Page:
Compression is your enemy

Most consumer camcorders - including your CX260 - use a technology called AVCHD to compress the video. Many other compression things happen, but the big deal is that frame 1 = the "base". The next 7 frames = what changed from frame 1. Keep in mind that you'll be recording at NTSC standard frame rate of 29.97 frames per second (normally referred to as 30 fps). Your goal is to reduce compression as much as you can.

Less compression = higher quality = bigger file size.
More compression = reduced quality = smaller file size.

If you want "best quality" i.e., best resolution, then you will use PS or FX. Least compression.

There are other factors that will impact the "visual quality":
1) The lens and single imaging chip on your CX260 are small. That means not a lot of light is allowed into the camcorder for the small imaging chip to begin with. While I understand that Volleyball is played indoors under lights, the camcorder and your eyes are very different. This sort of indoor lighting is not very good - for camcorders. Be sure to learn to use the aperture/iris settings.

2) The indoor lights can have a blue or orange tint to them. Be sure to use the white balance setting. Manual is best - presets wok fine, too.

3) Before the "real" recording activity, Practice practice, practice - just like the players. Capture video during practices or - better yet - under the SAME lighting conditions that the game(s) will be played. Import and edit the video in the computer. Burn a DVD. This is the ONLY way you will know if what you bought is capable of providing you with what you want. Use the extended batteries to be sure they work.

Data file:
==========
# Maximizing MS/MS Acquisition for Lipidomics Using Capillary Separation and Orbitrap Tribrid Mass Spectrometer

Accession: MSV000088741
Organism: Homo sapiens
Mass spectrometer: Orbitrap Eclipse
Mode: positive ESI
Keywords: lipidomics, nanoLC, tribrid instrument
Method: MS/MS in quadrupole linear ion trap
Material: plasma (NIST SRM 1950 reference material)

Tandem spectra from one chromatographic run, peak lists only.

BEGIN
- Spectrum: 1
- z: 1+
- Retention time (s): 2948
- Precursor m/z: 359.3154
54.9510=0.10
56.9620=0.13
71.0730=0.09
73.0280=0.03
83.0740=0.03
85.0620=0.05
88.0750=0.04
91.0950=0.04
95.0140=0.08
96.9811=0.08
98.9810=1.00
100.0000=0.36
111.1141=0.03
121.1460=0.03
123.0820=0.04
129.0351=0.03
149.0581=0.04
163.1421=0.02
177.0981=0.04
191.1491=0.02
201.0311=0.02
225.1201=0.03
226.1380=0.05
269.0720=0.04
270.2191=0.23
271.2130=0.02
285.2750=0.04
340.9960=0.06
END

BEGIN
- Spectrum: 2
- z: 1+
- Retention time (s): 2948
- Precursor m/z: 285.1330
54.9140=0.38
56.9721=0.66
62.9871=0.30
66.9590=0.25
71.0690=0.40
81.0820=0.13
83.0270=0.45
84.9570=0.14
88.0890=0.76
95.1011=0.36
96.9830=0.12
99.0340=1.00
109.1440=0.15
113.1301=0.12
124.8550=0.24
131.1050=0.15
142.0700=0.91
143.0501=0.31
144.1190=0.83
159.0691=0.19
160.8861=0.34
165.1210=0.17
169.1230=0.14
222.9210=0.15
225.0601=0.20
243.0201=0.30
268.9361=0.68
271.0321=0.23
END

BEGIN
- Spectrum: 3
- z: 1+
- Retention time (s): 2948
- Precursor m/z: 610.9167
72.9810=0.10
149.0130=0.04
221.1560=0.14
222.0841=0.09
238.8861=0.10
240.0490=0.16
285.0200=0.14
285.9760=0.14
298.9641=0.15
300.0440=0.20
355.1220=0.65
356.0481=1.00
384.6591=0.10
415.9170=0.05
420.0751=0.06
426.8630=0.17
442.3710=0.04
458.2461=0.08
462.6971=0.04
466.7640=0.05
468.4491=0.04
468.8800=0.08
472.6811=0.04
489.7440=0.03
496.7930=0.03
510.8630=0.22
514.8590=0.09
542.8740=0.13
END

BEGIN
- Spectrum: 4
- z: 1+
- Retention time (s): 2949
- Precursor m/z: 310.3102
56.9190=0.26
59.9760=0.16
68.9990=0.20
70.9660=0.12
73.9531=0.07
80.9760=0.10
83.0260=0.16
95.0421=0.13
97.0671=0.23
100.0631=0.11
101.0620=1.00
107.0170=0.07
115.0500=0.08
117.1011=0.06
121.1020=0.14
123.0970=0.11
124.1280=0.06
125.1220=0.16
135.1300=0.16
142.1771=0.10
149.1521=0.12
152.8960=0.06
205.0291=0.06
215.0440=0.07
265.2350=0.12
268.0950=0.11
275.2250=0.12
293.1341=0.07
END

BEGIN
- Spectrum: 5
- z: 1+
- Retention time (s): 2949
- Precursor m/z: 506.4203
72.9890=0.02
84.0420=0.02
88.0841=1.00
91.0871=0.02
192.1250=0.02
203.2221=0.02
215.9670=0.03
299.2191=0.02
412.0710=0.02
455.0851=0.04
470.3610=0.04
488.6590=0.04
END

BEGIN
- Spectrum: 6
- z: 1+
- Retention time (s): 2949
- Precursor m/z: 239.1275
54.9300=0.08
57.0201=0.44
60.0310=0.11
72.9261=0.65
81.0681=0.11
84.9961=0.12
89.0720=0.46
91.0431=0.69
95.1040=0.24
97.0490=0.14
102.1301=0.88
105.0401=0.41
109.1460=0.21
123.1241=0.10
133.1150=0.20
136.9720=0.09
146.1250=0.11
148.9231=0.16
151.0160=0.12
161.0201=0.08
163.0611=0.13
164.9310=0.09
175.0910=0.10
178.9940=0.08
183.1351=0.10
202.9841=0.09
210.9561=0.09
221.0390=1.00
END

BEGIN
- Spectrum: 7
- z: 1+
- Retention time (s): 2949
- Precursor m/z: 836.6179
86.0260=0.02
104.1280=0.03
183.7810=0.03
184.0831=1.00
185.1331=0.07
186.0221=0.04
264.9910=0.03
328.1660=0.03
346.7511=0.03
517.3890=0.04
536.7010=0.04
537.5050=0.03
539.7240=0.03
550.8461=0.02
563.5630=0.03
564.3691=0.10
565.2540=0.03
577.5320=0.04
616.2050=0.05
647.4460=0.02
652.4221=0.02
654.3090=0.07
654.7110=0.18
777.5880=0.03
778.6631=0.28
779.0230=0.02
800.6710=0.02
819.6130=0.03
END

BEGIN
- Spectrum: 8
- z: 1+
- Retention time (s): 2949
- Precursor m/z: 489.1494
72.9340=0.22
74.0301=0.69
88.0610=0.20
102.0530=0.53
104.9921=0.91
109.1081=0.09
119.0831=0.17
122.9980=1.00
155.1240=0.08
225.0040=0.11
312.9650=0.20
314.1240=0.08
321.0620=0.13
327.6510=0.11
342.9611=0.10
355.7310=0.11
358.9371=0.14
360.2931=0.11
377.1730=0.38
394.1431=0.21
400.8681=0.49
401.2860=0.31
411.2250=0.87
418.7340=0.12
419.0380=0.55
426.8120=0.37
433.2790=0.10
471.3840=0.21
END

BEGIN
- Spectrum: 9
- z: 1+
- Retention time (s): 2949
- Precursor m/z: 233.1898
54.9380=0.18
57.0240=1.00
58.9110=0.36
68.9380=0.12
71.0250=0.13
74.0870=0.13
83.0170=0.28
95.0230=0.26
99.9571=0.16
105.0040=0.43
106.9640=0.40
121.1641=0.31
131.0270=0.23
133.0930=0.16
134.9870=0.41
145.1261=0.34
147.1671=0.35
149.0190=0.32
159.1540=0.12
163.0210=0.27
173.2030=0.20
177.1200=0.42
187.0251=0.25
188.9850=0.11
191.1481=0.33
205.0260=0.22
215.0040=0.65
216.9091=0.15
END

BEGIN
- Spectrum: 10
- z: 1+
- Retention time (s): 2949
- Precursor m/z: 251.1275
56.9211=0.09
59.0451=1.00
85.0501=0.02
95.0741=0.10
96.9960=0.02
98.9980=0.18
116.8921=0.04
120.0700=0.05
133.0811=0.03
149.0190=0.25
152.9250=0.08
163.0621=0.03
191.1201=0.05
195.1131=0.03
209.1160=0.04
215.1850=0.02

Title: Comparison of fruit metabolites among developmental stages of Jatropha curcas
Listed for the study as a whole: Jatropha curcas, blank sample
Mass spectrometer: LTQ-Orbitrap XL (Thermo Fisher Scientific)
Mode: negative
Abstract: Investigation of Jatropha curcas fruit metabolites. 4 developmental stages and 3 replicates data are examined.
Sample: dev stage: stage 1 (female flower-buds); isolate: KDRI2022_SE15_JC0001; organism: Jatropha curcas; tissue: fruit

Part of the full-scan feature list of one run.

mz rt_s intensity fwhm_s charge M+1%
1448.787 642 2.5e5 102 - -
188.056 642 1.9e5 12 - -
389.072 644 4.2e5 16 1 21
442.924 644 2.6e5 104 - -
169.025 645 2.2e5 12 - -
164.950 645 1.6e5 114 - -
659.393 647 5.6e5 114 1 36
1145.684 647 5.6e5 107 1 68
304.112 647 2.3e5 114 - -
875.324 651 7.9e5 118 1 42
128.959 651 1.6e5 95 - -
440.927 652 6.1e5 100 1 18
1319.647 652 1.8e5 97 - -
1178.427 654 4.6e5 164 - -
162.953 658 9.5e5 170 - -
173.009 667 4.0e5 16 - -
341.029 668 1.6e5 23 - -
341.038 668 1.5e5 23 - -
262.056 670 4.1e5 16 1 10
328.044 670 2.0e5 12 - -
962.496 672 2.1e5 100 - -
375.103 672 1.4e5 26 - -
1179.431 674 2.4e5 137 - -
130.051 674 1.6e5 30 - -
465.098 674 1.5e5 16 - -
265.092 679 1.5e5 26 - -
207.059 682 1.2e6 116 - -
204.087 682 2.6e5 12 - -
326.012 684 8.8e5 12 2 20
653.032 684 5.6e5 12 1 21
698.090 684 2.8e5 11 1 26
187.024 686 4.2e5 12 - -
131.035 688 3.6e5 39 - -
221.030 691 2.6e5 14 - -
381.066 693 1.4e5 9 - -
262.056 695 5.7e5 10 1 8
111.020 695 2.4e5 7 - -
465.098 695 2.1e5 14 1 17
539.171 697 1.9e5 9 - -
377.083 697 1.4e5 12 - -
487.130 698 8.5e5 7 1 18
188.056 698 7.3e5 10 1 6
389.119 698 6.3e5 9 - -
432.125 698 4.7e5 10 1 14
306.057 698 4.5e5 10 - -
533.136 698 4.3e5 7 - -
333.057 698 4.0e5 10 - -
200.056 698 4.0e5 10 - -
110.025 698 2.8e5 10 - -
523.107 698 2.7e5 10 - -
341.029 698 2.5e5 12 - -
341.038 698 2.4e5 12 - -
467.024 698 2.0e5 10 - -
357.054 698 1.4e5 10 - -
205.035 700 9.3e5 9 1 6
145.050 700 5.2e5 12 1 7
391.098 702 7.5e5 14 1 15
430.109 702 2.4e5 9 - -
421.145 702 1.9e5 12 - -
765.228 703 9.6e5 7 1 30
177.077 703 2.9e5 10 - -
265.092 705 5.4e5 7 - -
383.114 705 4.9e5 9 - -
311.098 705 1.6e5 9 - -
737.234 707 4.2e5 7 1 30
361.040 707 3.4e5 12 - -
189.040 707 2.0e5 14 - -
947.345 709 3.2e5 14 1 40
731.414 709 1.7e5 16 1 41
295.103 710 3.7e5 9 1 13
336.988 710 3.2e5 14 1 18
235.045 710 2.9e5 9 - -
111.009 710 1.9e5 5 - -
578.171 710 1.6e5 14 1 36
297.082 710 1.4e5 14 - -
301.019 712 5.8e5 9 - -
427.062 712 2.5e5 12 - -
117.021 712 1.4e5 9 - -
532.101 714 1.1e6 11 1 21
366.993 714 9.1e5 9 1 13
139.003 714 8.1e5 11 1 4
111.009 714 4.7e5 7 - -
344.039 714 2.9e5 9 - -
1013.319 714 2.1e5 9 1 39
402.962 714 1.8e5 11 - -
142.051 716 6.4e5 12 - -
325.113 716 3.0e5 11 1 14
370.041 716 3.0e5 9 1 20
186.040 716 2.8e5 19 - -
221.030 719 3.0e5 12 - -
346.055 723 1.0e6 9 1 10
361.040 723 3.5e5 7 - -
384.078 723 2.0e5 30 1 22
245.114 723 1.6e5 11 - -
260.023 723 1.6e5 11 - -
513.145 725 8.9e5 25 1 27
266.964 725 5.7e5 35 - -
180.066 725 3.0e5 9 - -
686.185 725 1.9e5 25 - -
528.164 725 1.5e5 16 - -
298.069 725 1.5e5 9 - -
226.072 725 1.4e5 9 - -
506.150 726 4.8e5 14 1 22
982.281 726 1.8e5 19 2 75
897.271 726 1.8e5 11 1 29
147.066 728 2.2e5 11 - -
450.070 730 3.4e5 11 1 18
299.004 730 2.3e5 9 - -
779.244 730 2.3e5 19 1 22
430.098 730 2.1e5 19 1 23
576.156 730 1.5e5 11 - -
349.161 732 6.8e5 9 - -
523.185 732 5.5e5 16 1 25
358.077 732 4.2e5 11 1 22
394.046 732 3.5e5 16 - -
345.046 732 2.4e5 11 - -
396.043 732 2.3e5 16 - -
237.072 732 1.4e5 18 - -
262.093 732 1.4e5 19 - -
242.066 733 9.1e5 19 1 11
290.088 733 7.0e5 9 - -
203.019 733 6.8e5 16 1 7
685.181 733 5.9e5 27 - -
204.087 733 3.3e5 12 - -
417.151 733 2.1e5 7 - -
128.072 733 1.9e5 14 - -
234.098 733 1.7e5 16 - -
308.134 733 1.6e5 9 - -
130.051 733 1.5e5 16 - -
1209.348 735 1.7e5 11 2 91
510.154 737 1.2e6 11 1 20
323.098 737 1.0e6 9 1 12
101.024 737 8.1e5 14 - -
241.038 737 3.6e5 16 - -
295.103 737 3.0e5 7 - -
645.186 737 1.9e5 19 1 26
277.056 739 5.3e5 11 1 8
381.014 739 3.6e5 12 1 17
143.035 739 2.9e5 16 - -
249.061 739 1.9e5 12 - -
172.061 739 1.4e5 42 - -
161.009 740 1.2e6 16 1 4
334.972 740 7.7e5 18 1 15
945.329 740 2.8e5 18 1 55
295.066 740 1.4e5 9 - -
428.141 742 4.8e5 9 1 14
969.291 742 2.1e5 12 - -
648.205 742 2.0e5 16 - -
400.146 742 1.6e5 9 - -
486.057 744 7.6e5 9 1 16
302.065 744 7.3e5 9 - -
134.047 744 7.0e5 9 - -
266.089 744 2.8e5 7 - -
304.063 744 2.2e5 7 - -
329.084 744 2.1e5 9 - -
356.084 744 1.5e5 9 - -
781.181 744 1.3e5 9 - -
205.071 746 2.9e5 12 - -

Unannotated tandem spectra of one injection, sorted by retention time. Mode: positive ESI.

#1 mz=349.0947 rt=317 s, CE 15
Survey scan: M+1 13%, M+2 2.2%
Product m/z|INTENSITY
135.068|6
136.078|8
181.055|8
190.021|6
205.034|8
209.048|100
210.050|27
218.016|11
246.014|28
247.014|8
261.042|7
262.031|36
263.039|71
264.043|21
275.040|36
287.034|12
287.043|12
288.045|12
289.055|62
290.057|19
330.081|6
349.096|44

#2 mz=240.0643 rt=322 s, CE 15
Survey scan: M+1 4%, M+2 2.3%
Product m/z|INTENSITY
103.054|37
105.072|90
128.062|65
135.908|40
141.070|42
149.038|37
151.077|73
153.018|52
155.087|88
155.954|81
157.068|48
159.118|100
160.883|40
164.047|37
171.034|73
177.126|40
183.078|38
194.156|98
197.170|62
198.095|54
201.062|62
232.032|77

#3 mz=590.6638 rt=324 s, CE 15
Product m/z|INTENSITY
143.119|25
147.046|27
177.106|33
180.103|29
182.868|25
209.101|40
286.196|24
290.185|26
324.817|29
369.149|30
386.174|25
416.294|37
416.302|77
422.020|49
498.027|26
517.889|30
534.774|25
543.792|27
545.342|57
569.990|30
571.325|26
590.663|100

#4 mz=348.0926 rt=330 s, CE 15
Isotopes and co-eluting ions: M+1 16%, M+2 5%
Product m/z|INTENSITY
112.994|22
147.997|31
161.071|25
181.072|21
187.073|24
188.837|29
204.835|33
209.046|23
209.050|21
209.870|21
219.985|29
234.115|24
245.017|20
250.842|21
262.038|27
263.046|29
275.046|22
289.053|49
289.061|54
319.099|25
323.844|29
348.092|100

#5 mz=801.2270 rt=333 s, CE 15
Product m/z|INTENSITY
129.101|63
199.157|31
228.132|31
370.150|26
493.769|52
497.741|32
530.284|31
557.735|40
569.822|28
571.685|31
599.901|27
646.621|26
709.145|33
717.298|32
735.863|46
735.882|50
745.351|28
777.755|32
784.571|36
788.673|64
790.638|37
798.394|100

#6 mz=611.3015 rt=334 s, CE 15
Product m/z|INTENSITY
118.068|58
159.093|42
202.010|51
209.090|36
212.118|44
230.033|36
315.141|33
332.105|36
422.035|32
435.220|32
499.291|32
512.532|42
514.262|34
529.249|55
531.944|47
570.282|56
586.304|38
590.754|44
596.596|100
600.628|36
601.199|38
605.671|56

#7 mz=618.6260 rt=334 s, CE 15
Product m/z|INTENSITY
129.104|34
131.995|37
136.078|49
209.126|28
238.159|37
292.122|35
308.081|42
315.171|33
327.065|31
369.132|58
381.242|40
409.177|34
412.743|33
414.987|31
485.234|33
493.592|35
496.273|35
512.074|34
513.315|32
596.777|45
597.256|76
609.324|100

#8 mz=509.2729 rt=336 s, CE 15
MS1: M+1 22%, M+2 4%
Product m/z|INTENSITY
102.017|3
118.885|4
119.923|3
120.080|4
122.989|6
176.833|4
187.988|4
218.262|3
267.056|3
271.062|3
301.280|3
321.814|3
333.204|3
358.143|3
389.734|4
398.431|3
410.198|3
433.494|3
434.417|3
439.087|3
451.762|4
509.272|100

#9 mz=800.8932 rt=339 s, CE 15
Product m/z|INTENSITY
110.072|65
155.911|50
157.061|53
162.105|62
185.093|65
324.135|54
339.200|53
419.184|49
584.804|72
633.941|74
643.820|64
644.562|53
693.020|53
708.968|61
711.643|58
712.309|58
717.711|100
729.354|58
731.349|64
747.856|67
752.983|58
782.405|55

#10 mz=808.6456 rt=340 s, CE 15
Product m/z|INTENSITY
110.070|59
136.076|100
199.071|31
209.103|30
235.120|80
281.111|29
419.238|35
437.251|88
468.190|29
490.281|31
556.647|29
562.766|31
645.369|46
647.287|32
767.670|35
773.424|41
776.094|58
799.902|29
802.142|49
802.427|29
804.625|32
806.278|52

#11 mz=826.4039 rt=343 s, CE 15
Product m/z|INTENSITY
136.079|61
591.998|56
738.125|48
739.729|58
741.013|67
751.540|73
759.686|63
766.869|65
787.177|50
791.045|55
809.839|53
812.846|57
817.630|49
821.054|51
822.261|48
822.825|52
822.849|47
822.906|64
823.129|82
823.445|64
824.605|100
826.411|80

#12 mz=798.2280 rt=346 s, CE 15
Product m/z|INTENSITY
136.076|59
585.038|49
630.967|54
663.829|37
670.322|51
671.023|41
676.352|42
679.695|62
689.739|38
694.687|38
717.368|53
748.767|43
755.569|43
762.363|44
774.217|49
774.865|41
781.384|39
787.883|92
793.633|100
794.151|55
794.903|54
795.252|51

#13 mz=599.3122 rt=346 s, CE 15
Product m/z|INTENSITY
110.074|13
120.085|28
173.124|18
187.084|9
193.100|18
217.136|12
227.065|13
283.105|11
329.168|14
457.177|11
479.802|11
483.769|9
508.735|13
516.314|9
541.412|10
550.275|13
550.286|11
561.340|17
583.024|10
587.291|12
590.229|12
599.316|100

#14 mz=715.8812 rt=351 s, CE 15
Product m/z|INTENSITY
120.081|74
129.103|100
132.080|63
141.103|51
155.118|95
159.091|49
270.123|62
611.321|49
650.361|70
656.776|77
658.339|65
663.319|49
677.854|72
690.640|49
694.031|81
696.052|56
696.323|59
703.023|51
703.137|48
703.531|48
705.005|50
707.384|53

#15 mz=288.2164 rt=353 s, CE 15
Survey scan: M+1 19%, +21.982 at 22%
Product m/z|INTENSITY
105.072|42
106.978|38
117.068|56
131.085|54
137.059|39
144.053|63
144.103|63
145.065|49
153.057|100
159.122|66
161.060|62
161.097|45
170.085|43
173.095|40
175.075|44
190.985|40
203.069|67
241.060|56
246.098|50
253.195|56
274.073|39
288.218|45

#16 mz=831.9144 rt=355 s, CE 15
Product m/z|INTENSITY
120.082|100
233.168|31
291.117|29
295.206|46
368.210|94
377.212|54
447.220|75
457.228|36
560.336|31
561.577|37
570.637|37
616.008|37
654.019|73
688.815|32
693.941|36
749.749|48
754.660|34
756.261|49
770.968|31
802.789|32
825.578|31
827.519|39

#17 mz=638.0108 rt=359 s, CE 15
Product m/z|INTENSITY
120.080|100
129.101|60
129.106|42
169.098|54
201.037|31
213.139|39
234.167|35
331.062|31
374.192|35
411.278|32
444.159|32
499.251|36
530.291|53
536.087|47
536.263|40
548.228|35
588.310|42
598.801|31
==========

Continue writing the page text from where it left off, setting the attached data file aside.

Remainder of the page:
Turn digital zoom off. It is useless.

Since a Volleyball game is not 4-6 hours long, you have plenty of recording space. Just get the video into the computer after the match, then you can re-use the SD cards for future events. We don't know which batteries you got, but if you got extended batteries, then you *should* be fine - assuming the batteries are from the camcorder manufacturer, and not third party replacements. SD cards are not "long term archive" media. Hopefully you got the appropriate Class 4 (Class 6 would be preferred) cards that can keep up with all the high definition video data coming in during recording.

Once the video is in the computer - assuming your computer has the horsepower to deal with AVCHD-compressed video and the video editor can deal with the file format, you can make either a computer-readable data file or a standard definition DVD. The stuff on the disc in the box is next to useless. An editor capable of dealing with capturing/importing AVCHD video like Sony Vegas or Adobe Premiers for Windows or iMovie or Final Cut for Macintosh is preferred. Making a DVD requires a DVD authoring tool - like MyDVD for Windows or iDVD for Macintosh. There are many other applications available.

The trick is capturing the video you want at the quality you want. Try not to zoom or pan too much.

When you get the video into the computer, keep in mind that going frame-by-frame is not going to provide you with any measure of the video clarity. You will likely see the image as blurry. What counts is what it looks like at normal playback. Depending on the video editor used, slowing to around 17 frames per second can likely yield useful results, too - if some slow-motion is desired